In the realm of education, Iran’s Student Union Council reported that 435 female students have been suspended or expelled from universities, and 637 students from 144 institutions have been arrested. The Ministry of Higher Education announced that institutions under its jurisdiction will no longer offer educational and other services to students who do not abide by hijab rules. The University of Tehran’s clinic refused to accept students who do not wear the mandatory hijab and threatened unveiled students by handing over their student numbers to the disciplinary committee. Security officers of Allameh University prevented unveiled female students from entering “the Bagh Melli” campus in the faculty of Arts and locked the student in a room.

Expanding beyond the educational sector, hijab enforcement groups have been established at Tehran metro stations, refusing entry to women not wearing the hijab. Unveiled female drivers face fines and vehicle impoundment, and they are not allowed to buy and sell vehicles in the future. The regime authorities announced that unveiled women will no longer be allowed to travel by plane.

In addition to these measures, the Islamic Republic’s authorities have further tightened their grip on hijab enforcement through technological advancements and stricter regulations. The Police Force uses facial recognition technology in public places to identify and penalize women who refuse to comply with the Islamic dress code. Once they are identified, their ID cards will be confiscated, and they will be deprived of social services such as using the banking system, cellphone line,s and mobile internet access, and face the possibility of having their bank accounts blocked. Moreover, unveiled women will be under surveillance for six months, banned foreign travel for up to one year, and disqualified from government positions.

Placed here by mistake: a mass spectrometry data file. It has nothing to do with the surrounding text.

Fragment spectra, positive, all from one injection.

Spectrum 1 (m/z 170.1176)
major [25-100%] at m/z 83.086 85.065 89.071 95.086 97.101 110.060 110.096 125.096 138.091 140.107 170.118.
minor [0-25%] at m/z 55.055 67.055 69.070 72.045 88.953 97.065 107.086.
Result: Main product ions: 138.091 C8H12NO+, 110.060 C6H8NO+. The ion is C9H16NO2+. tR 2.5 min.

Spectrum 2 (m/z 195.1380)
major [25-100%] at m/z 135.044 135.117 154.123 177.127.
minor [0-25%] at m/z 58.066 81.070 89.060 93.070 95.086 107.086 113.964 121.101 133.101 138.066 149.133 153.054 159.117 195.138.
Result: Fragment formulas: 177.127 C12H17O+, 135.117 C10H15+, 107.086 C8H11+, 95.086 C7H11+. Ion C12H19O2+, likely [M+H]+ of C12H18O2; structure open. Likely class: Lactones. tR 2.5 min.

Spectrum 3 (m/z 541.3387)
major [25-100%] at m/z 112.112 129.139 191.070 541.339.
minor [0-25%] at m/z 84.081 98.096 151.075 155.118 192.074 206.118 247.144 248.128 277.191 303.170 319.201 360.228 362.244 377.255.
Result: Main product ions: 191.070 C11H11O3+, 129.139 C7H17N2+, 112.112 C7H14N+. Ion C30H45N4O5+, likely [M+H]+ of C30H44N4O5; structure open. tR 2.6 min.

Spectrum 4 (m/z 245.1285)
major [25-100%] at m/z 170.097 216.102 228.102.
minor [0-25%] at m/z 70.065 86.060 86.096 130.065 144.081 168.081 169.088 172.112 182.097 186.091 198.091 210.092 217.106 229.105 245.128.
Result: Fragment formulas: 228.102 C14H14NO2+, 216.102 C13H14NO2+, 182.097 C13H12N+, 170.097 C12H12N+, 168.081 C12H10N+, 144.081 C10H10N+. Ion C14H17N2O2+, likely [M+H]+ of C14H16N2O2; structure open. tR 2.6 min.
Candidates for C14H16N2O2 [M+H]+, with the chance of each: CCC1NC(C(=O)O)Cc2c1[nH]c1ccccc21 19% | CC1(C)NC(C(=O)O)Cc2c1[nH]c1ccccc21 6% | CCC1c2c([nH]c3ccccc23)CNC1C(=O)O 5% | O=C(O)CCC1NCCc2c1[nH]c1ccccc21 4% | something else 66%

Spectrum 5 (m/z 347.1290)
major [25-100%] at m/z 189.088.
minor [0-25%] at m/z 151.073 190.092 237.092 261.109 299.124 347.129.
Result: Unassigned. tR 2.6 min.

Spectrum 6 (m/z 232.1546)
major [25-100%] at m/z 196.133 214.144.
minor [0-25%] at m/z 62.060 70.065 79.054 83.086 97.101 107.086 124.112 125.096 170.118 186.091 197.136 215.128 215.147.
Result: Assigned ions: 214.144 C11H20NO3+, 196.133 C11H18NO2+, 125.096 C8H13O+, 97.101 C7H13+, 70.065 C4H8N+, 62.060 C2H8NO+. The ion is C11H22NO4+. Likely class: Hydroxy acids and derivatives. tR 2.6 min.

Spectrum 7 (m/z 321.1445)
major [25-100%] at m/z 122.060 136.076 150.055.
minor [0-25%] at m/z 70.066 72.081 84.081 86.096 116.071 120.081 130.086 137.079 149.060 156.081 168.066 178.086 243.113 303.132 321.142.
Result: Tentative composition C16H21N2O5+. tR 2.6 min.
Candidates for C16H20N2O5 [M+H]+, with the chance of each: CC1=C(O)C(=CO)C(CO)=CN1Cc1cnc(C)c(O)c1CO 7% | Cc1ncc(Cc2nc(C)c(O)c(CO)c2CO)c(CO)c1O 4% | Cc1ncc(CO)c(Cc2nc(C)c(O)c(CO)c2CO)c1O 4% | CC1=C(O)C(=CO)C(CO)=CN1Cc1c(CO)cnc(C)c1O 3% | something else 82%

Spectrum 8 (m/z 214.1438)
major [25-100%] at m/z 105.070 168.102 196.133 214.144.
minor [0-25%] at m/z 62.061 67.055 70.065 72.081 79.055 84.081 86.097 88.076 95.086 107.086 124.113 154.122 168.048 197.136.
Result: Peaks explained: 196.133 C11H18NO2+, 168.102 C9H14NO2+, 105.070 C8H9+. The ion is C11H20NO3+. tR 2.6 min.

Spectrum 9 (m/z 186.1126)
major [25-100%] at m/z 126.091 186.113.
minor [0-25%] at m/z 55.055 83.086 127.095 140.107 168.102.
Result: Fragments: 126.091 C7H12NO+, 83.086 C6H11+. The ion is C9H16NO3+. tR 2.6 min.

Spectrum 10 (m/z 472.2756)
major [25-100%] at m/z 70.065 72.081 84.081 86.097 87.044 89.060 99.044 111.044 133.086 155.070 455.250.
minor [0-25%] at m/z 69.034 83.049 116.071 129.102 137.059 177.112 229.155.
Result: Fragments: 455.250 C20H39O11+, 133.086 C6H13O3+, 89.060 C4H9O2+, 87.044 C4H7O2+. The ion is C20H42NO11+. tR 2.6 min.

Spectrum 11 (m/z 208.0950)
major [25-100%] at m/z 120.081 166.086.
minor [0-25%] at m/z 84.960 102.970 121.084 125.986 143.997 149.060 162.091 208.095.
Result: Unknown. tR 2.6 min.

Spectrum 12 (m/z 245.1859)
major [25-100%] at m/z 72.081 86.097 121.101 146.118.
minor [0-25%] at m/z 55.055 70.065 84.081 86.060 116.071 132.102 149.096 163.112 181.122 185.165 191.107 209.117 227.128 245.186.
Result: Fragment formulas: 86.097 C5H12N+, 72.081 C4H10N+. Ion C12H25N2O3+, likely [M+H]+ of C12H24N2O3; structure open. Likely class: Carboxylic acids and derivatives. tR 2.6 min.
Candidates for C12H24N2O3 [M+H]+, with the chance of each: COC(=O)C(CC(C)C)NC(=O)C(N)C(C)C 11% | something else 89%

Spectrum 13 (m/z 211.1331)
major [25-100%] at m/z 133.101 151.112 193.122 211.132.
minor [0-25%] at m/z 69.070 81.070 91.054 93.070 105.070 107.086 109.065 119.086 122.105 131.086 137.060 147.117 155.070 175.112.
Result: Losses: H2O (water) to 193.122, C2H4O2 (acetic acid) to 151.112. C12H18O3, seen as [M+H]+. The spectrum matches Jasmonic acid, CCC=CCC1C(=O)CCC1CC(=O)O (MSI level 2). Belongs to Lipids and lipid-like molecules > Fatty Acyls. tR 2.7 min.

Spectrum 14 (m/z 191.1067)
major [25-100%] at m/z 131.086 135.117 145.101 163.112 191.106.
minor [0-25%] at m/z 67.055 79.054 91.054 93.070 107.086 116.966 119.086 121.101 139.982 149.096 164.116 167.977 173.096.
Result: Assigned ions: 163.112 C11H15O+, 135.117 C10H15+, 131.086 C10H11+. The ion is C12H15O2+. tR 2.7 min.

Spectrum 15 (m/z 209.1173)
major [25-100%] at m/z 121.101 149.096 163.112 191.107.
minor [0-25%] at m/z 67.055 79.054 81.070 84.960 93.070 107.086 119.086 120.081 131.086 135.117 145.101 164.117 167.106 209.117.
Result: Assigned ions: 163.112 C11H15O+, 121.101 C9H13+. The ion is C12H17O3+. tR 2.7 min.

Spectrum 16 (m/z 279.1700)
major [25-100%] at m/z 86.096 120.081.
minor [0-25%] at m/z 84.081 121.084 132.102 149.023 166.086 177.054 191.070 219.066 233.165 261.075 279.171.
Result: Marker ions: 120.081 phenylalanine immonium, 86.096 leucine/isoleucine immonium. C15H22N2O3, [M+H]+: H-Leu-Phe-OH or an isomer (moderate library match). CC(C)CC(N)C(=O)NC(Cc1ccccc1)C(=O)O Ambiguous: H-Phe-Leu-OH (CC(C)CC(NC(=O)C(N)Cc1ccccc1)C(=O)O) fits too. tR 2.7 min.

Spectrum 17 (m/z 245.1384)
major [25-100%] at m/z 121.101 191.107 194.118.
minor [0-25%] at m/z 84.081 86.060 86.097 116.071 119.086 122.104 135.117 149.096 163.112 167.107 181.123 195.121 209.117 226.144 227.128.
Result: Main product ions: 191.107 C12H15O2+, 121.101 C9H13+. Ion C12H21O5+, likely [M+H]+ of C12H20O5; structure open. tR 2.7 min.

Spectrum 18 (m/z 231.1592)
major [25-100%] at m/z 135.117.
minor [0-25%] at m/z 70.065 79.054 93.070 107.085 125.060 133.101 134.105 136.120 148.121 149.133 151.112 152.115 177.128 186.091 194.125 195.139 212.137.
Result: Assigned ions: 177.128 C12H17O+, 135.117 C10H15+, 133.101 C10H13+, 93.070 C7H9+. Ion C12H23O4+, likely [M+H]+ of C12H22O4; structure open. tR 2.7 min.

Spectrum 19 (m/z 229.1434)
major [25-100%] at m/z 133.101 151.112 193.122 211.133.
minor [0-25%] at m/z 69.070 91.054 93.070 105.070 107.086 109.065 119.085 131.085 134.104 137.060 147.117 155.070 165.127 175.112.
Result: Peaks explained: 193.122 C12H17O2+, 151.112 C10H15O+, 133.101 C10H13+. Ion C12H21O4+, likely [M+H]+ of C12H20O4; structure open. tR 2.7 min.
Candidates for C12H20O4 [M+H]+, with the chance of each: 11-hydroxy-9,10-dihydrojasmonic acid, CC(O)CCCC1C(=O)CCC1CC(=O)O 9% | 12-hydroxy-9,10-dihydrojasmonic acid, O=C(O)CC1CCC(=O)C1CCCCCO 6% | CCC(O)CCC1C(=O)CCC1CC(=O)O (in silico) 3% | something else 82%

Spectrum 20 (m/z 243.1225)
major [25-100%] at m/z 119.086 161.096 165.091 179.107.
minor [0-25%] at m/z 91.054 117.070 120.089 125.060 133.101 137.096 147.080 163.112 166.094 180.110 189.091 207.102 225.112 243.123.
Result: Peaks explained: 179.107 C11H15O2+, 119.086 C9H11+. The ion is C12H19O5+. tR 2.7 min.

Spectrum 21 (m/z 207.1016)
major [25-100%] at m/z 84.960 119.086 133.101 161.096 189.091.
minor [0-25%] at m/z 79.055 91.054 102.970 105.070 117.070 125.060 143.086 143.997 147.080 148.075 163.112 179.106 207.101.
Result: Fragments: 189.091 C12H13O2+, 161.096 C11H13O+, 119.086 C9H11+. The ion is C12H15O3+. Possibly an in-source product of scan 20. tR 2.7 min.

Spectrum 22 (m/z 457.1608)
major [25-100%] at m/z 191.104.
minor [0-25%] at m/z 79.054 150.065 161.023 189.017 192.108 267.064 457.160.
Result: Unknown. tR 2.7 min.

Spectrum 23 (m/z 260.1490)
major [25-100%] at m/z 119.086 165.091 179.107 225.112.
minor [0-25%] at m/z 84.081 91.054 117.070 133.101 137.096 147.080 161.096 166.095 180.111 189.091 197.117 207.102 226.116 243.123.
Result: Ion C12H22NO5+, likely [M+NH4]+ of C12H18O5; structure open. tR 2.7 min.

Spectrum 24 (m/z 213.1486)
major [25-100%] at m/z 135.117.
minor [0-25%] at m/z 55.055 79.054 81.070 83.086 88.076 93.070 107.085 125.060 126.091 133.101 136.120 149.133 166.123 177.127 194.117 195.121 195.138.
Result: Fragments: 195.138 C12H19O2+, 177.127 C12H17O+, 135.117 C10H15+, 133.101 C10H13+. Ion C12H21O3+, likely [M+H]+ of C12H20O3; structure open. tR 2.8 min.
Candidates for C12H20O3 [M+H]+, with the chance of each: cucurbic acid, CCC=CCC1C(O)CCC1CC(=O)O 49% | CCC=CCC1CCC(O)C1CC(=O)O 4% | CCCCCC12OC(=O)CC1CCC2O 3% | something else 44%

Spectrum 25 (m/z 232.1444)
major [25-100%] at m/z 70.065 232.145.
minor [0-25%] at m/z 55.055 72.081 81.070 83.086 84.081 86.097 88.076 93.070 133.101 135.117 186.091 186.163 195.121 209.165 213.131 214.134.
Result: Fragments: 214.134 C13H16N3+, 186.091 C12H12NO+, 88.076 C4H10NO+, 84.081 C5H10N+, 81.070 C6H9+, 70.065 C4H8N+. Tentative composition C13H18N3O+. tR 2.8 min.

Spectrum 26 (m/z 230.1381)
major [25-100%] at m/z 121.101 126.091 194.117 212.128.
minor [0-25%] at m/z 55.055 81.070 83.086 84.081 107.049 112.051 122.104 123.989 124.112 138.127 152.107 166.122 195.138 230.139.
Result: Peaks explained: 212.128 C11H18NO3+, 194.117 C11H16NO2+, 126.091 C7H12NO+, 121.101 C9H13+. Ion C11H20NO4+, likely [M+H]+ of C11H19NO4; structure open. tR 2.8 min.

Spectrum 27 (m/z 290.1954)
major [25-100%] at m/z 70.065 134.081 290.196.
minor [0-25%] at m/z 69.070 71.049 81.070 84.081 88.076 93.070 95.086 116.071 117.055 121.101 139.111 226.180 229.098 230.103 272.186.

Additionally, in the private sector, owners of restaurants and shopping centers are required by the government to deny services to unveiled women. Law enforcement agents were forced to close 137 stores and 18 restaurants and garden halls, and file lawsuits against their owners because they ignored earlier notifications and served women who were not wearing the hijab.

As further evidence of the regime’s oppressive tactics, 328 chemical attacks were carried out against schoolgirls, resulting in the poisoning of more than 7,000 female students. Consequently, hundreds of schoolgirls have been hospitalized. Observers noted that these assaults could not occur without the regime’s acknowledgment or approval, and are part of a systematic and coordinated campaign aimed at suppressing teenage girls involvement in protests.

More than 1,000 schoolgirls at more than 26 schools in 25 of Iran’s 31 provinces have now been hit by the poison gas since the first attacks in the city of Qom in November, when 15 schools were targeted. A religious group from Qom — which opposes female education — calls itself Fadayeen-e Velayat (a name that alludes to followers of Ayatollah Khamenei) and claimed responsibility. The group said that allowing girls to receive an education was a violation of Islam, and threatened to step up the attacks if female students continue to attend school.

In conclusion, the Islamic Republic’s systematic discrimination and brutal violence against Iranian women and girls constitutes state-sponsored misogyny. The regime’s policies and actions, which affects various aspects of women’s daily life, from education to transportation and private sector services, are in direct violation of international law. The heinous acts of chemical attacks against schoolgirls further demonstrate the regime’s ruthless determination to suppress and control women’s rights and freedoms. It is crucial for the international community to recognize the Islamic Republic as a regime that attacks women, condemn its actions, and actively support the rights of Iranian women and girls.

Farhad Rezaei is a senior fellow at Philos Project.